When you ask most Christians if the Trinity is a Biblical doctrine, they instinctively answer in the affirmative. I say “instinctively” because most Christians will typically admit that they really don’t understand this enigmatic teaching. Nevertheless, they believe the Trinity to be trustworthy because if it wasn’t in the Bible, the Church wouldn’t present it as truth, right?
Don’t get me wrong, I honestly don’t believe that the Church has been intentionally trying to deceive or otherwise mislead people for almost two millennia, but the fact of the matter is that the word “Trinity” is not in the Bible. Not once. While this reality is perplexing, to be sure, the bigger issue is that the Trinity’s central premise – that God is one “being” or “essence” who exists in three distinct “persons” – is similarly nowhere to be found in the pages of Scripture. Not a single verse!
If you have any doubts about the veracity of these statements, you can read through the details in “A Synthetic Doctrine” of “Part 1: What is the Trinity?” And if you still are unconvinced, you can fairly easily prove them yourself by using your favorite on-line study Bible and a good search engine.
So where does this doctrine come from? I unpack this question in Part 2 of Testing the Trinity, but it is effectively the byproduct of the collision between Christian doctrine and Greek philosophy. Because as the Gospel spread across the Roman Empire, new believers struggled to reconcile their “Greek” beliefs with the proclamation of an Incarnate God. The Trinity was the result, a synthesis of two conflicting worldviews that essentially redefines God in light of ideas and concepts borrowed from Aristotle, Plato, and the Stoics.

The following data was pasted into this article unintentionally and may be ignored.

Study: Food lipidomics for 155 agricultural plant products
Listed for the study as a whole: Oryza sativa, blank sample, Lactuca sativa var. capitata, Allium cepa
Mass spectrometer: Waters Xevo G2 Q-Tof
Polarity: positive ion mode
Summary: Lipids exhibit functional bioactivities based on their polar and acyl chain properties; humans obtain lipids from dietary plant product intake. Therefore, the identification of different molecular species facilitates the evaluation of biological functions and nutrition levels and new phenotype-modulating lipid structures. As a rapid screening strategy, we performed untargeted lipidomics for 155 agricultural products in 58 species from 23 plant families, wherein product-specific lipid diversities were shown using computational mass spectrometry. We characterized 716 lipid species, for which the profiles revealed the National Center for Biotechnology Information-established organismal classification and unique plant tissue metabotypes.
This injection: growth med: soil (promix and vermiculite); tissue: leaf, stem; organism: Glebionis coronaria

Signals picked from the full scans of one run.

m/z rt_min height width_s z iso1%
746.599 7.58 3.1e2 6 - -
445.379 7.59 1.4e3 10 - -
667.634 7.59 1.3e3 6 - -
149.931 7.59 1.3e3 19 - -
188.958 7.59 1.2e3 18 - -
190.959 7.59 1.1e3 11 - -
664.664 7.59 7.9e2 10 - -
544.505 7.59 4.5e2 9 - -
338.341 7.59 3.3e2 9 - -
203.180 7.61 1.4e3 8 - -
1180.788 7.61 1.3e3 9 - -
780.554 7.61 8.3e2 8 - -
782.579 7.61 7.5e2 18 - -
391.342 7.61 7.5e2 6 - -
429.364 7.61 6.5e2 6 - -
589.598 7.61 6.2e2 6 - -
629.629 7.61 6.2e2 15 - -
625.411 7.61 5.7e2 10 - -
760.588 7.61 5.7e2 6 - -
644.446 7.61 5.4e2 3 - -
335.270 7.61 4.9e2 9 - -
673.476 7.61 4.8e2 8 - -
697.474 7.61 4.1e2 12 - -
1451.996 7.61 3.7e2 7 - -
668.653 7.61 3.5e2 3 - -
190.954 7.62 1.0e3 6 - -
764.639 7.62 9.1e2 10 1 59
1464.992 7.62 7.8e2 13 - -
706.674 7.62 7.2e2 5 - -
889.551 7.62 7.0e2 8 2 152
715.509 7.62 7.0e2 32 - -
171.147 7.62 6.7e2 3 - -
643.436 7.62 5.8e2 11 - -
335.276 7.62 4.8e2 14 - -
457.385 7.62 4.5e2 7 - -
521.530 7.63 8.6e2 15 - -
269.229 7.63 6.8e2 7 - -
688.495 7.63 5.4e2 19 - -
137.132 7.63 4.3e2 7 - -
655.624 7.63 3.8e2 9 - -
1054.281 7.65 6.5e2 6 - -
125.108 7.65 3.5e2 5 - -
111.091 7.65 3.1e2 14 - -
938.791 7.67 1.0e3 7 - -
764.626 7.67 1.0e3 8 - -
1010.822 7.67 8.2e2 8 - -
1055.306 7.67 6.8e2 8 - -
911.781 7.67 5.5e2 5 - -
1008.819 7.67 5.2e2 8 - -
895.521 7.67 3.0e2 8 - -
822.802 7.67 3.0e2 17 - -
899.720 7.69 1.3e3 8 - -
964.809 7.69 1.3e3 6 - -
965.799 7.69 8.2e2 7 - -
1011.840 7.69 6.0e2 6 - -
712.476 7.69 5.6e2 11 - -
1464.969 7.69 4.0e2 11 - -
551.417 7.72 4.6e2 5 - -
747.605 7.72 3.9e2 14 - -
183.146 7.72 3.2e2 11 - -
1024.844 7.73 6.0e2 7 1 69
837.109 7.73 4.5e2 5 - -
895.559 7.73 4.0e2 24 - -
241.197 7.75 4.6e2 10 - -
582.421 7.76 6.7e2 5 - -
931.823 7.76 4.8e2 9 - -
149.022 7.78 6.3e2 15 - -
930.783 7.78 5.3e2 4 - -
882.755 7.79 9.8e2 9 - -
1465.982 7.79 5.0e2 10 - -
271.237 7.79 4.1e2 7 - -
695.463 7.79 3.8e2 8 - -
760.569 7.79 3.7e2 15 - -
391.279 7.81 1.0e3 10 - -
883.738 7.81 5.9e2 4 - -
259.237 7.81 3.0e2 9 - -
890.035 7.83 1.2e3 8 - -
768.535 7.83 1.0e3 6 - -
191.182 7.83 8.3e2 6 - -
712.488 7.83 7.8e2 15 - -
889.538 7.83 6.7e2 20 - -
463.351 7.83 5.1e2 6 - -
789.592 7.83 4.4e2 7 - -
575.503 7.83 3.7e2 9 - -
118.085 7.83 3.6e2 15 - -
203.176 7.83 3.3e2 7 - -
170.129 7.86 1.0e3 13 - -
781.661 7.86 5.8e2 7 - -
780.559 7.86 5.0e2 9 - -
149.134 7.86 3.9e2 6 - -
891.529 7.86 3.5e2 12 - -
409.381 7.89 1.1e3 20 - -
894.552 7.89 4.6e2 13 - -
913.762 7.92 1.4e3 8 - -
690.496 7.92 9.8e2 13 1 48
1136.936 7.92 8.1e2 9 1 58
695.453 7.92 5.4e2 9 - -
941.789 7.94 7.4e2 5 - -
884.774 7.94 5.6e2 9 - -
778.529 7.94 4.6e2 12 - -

What I find most astonishing, though, is that even the Trinity’s proponents will readily admit that the idea of “one God in three persons” was initially introduced by the “Greek Fathers” of the early church! Granted, this admission doesn’t necessarily rule out the Trinity as a possible explanation regarding the nature of God, and certainly the Trinity’s track record in the defense of Christianity is impossible to deny; still, that doesn’t change the fact that this teaching is extra-Biblical by definition! Indeed, when you consider all of the evidence, it certainly seems that the early church fell victim to the very “empty philosophies and high-sounding nonsense” that Paul warned us against in his letter to the Colossians. (Col. 2:8)
So is the Trinity historic? Absolutely. Is it backed by tradition? Without a doubt. But is it Biblical? The clear answer is “no.” It’s simply not there.
As such, why does this confusing doctrine continue to be touted as the arbiter of orthodoxy? Good question. And is there a better answer to the meaning of “Father, Son, and Holy Spirit” that itself steers clear of violating Scripture? Most would instinctively answer “no,” but I respectfully beg to differ…